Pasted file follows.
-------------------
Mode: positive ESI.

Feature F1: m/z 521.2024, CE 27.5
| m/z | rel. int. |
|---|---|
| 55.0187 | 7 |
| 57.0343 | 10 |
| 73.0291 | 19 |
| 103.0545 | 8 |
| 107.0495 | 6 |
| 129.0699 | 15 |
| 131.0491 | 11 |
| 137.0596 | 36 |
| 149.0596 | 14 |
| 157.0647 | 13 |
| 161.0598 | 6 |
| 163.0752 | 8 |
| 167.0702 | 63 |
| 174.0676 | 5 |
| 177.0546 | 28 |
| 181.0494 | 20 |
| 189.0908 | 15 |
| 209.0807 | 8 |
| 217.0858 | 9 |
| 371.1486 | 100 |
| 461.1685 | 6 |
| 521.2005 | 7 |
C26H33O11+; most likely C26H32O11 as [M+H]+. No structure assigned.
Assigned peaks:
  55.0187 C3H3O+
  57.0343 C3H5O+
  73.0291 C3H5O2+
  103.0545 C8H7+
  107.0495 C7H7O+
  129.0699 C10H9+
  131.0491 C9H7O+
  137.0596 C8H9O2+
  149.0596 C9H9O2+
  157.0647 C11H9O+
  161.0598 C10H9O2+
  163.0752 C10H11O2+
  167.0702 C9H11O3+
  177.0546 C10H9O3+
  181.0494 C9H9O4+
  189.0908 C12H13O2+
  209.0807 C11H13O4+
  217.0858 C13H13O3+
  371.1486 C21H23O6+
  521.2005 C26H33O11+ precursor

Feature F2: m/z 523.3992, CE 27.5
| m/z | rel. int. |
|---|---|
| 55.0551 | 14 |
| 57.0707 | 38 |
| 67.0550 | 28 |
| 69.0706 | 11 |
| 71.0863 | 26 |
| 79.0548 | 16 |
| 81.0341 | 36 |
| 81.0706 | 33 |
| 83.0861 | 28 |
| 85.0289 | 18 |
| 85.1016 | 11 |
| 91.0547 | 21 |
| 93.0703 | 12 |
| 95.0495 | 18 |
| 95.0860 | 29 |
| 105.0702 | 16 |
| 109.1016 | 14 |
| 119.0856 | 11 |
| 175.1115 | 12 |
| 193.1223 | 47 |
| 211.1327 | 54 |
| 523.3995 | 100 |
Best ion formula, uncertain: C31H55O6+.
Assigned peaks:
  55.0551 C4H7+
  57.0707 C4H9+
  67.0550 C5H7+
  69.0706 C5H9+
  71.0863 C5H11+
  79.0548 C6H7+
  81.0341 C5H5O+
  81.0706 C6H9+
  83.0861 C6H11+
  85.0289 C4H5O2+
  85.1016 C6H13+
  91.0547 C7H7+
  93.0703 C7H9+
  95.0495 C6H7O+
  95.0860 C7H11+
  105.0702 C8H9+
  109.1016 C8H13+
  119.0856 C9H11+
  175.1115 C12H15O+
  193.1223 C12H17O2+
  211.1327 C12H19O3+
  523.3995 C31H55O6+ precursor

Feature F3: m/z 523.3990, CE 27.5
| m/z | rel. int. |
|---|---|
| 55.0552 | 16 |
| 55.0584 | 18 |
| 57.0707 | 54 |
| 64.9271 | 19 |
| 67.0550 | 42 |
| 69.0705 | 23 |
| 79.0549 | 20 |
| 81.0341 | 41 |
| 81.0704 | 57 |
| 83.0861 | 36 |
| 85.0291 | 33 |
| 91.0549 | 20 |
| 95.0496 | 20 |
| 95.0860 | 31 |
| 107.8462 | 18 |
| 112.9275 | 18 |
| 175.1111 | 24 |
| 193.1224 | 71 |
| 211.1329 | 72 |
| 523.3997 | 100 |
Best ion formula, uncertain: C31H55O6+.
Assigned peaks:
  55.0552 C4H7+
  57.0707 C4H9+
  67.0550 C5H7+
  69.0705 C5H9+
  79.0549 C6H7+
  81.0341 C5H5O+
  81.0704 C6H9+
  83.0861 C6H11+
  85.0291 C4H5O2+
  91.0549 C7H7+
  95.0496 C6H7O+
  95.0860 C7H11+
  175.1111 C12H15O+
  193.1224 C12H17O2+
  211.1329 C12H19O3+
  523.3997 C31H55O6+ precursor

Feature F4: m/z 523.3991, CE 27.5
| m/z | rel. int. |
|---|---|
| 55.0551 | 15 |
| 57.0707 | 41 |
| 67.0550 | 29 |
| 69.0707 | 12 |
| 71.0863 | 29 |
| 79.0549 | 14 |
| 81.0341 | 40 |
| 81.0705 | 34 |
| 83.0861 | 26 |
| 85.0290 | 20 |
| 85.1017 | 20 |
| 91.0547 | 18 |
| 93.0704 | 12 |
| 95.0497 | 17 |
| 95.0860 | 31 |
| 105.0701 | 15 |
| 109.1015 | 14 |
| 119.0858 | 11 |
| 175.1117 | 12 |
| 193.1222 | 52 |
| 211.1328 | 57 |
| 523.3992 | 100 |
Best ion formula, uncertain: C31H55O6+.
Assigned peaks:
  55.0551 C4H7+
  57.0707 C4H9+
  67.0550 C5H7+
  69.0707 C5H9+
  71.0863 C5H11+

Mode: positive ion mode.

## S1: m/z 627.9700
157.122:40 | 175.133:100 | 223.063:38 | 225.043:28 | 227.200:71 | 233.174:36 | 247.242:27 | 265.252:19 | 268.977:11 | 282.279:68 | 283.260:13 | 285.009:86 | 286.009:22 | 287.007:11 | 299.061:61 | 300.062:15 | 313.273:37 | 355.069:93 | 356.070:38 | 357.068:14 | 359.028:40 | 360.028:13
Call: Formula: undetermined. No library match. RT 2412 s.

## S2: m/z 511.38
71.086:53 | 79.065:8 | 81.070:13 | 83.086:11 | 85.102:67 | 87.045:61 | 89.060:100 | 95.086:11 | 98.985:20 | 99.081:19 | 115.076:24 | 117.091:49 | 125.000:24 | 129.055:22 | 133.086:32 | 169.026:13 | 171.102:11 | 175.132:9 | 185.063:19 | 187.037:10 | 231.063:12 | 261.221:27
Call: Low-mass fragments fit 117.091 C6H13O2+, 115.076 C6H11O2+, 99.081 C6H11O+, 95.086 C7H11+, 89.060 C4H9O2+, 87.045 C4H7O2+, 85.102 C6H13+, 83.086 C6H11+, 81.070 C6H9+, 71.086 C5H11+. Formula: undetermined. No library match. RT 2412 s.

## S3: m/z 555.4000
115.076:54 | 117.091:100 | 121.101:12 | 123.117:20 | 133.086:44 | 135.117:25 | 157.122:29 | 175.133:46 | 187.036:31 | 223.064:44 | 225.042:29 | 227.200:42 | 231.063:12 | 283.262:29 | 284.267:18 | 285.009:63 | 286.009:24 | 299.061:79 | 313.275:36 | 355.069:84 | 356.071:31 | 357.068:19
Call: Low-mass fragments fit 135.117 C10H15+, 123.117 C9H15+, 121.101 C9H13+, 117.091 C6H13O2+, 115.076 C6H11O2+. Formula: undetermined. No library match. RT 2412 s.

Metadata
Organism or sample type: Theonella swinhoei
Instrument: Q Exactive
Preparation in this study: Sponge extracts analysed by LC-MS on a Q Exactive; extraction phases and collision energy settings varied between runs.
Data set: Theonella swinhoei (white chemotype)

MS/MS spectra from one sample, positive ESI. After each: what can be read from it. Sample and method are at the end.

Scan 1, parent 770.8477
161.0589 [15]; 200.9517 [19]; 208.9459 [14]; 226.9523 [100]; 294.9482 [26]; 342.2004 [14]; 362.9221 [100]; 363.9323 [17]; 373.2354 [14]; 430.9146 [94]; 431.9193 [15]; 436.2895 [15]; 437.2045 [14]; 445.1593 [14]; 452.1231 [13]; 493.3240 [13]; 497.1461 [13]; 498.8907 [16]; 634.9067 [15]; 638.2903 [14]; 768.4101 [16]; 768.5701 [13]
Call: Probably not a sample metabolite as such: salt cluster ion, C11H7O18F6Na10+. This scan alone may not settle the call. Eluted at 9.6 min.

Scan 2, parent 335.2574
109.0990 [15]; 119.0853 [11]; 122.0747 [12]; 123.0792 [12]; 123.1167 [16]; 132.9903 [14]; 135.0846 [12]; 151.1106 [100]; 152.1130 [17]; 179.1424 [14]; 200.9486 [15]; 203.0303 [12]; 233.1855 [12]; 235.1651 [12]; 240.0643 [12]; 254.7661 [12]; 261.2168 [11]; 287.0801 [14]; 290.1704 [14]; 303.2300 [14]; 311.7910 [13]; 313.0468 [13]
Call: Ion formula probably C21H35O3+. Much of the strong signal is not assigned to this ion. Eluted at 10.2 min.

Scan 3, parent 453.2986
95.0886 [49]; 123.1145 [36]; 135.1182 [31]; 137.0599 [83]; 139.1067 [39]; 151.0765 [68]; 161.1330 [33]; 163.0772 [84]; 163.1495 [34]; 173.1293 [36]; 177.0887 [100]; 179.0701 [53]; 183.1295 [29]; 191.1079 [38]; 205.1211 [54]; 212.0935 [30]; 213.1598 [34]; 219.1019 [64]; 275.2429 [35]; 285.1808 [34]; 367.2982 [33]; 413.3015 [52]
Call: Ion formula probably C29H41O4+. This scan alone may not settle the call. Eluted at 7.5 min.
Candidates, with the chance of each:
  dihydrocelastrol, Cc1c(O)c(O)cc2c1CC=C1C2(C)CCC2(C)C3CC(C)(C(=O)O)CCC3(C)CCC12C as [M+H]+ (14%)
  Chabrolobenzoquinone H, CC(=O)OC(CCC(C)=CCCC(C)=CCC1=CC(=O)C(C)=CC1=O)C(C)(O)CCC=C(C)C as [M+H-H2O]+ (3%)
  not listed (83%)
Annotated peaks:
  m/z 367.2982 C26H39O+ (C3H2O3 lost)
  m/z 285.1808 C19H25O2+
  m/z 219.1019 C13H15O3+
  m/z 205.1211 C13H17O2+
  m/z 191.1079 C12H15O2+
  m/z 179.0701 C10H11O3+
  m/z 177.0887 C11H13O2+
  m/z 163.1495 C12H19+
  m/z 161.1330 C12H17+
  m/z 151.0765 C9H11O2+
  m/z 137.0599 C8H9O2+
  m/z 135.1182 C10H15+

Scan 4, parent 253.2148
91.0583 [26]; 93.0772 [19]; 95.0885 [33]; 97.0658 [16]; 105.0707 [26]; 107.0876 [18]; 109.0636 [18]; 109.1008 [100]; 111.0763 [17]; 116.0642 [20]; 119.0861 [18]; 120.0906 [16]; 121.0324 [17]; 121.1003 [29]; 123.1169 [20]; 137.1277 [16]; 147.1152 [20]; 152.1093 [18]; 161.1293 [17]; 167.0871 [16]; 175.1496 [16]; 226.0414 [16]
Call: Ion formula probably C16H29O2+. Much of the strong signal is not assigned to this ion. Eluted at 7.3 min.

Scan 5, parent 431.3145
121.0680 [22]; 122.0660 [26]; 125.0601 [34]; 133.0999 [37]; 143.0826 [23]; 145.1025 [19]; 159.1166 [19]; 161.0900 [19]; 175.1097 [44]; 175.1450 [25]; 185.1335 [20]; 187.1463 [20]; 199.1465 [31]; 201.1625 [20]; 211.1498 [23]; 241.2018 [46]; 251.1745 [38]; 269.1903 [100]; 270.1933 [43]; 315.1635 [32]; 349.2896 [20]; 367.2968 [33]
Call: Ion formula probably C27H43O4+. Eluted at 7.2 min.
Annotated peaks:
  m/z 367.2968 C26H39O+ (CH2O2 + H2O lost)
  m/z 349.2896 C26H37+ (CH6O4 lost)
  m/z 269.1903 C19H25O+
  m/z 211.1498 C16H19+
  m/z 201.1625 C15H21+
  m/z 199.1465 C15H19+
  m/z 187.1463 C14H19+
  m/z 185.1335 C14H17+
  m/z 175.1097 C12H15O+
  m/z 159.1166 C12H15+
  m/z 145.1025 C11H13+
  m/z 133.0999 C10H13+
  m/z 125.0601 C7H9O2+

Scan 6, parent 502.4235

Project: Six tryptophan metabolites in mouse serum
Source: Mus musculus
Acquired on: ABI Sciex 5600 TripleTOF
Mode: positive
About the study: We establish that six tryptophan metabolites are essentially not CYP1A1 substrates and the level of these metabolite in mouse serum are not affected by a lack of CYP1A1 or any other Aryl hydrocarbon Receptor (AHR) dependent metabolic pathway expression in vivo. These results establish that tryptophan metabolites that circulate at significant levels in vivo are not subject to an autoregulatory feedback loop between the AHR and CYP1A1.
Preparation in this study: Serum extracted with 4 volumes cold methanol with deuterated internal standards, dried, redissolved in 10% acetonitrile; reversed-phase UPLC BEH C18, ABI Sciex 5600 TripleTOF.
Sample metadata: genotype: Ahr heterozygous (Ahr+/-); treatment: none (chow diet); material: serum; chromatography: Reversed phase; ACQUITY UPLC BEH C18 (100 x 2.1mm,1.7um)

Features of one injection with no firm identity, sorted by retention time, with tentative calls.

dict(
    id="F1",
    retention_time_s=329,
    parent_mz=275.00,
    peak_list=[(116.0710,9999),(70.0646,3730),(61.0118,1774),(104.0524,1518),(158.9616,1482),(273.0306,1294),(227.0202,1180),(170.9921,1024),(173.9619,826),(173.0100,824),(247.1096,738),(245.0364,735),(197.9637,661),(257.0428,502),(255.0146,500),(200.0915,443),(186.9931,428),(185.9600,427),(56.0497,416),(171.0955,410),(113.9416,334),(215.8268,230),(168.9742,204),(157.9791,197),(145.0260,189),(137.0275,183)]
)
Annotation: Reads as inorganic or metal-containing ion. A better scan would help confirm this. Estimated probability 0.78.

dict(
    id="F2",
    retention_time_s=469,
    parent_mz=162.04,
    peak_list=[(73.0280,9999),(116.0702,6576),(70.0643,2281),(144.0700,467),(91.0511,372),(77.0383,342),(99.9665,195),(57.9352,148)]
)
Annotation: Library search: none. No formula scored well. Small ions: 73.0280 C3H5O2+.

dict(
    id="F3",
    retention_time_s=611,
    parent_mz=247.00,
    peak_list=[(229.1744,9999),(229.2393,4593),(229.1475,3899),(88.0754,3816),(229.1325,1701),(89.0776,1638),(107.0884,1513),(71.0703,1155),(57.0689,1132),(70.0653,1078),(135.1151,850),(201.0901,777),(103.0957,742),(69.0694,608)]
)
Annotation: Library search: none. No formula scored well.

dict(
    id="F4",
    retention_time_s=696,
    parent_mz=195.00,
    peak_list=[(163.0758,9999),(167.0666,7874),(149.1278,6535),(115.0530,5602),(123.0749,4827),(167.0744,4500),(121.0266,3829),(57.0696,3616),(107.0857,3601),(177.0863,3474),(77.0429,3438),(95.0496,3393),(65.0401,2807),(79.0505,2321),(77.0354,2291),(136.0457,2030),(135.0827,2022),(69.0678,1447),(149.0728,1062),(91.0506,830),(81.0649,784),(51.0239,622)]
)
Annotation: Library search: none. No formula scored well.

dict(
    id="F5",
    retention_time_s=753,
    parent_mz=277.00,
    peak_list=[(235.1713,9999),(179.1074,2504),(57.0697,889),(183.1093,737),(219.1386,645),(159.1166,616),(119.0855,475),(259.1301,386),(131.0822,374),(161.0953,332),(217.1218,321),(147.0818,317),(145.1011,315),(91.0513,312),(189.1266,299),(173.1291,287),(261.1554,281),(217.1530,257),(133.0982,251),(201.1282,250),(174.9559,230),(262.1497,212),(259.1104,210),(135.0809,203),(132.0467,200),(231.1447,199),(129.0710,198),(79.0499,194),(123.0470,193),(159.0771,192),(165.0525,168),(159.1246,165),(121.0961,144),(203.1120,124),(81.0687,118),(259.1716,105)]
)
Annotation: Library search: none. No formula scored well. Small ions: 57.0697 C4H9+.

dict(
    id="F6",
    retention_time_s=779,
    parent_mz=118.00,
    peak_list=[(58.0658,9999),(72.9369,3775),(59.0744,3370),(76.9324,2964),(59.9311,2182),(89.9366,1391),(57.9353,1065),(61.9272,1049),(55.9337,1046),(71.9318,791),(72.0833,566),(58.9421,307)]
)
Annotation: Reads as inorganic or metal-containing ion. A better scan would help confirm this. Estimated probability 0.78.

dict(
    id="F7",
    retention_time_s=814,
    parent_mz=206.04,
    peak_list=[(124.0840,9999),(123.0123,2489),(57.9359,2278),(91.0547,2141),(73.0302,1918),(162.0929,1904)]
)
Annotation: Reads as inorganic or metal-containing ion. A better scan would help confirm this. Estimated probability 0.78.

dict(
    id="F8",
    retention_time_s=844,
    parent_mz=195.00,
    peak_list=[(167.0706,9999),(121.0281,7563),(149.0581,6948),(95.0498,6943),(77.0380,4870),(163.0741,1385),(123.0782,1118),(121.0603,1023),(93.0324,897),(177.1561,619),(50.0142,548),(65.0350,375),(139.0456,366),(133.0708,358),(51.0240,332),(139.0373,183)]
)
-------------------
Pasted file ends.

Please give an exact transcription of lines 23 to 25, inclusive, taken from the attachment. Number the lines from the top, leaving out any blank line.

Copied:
| 217.0858 | 9 |
| 371.1486 | 100 |
| 461.1685 | 6 |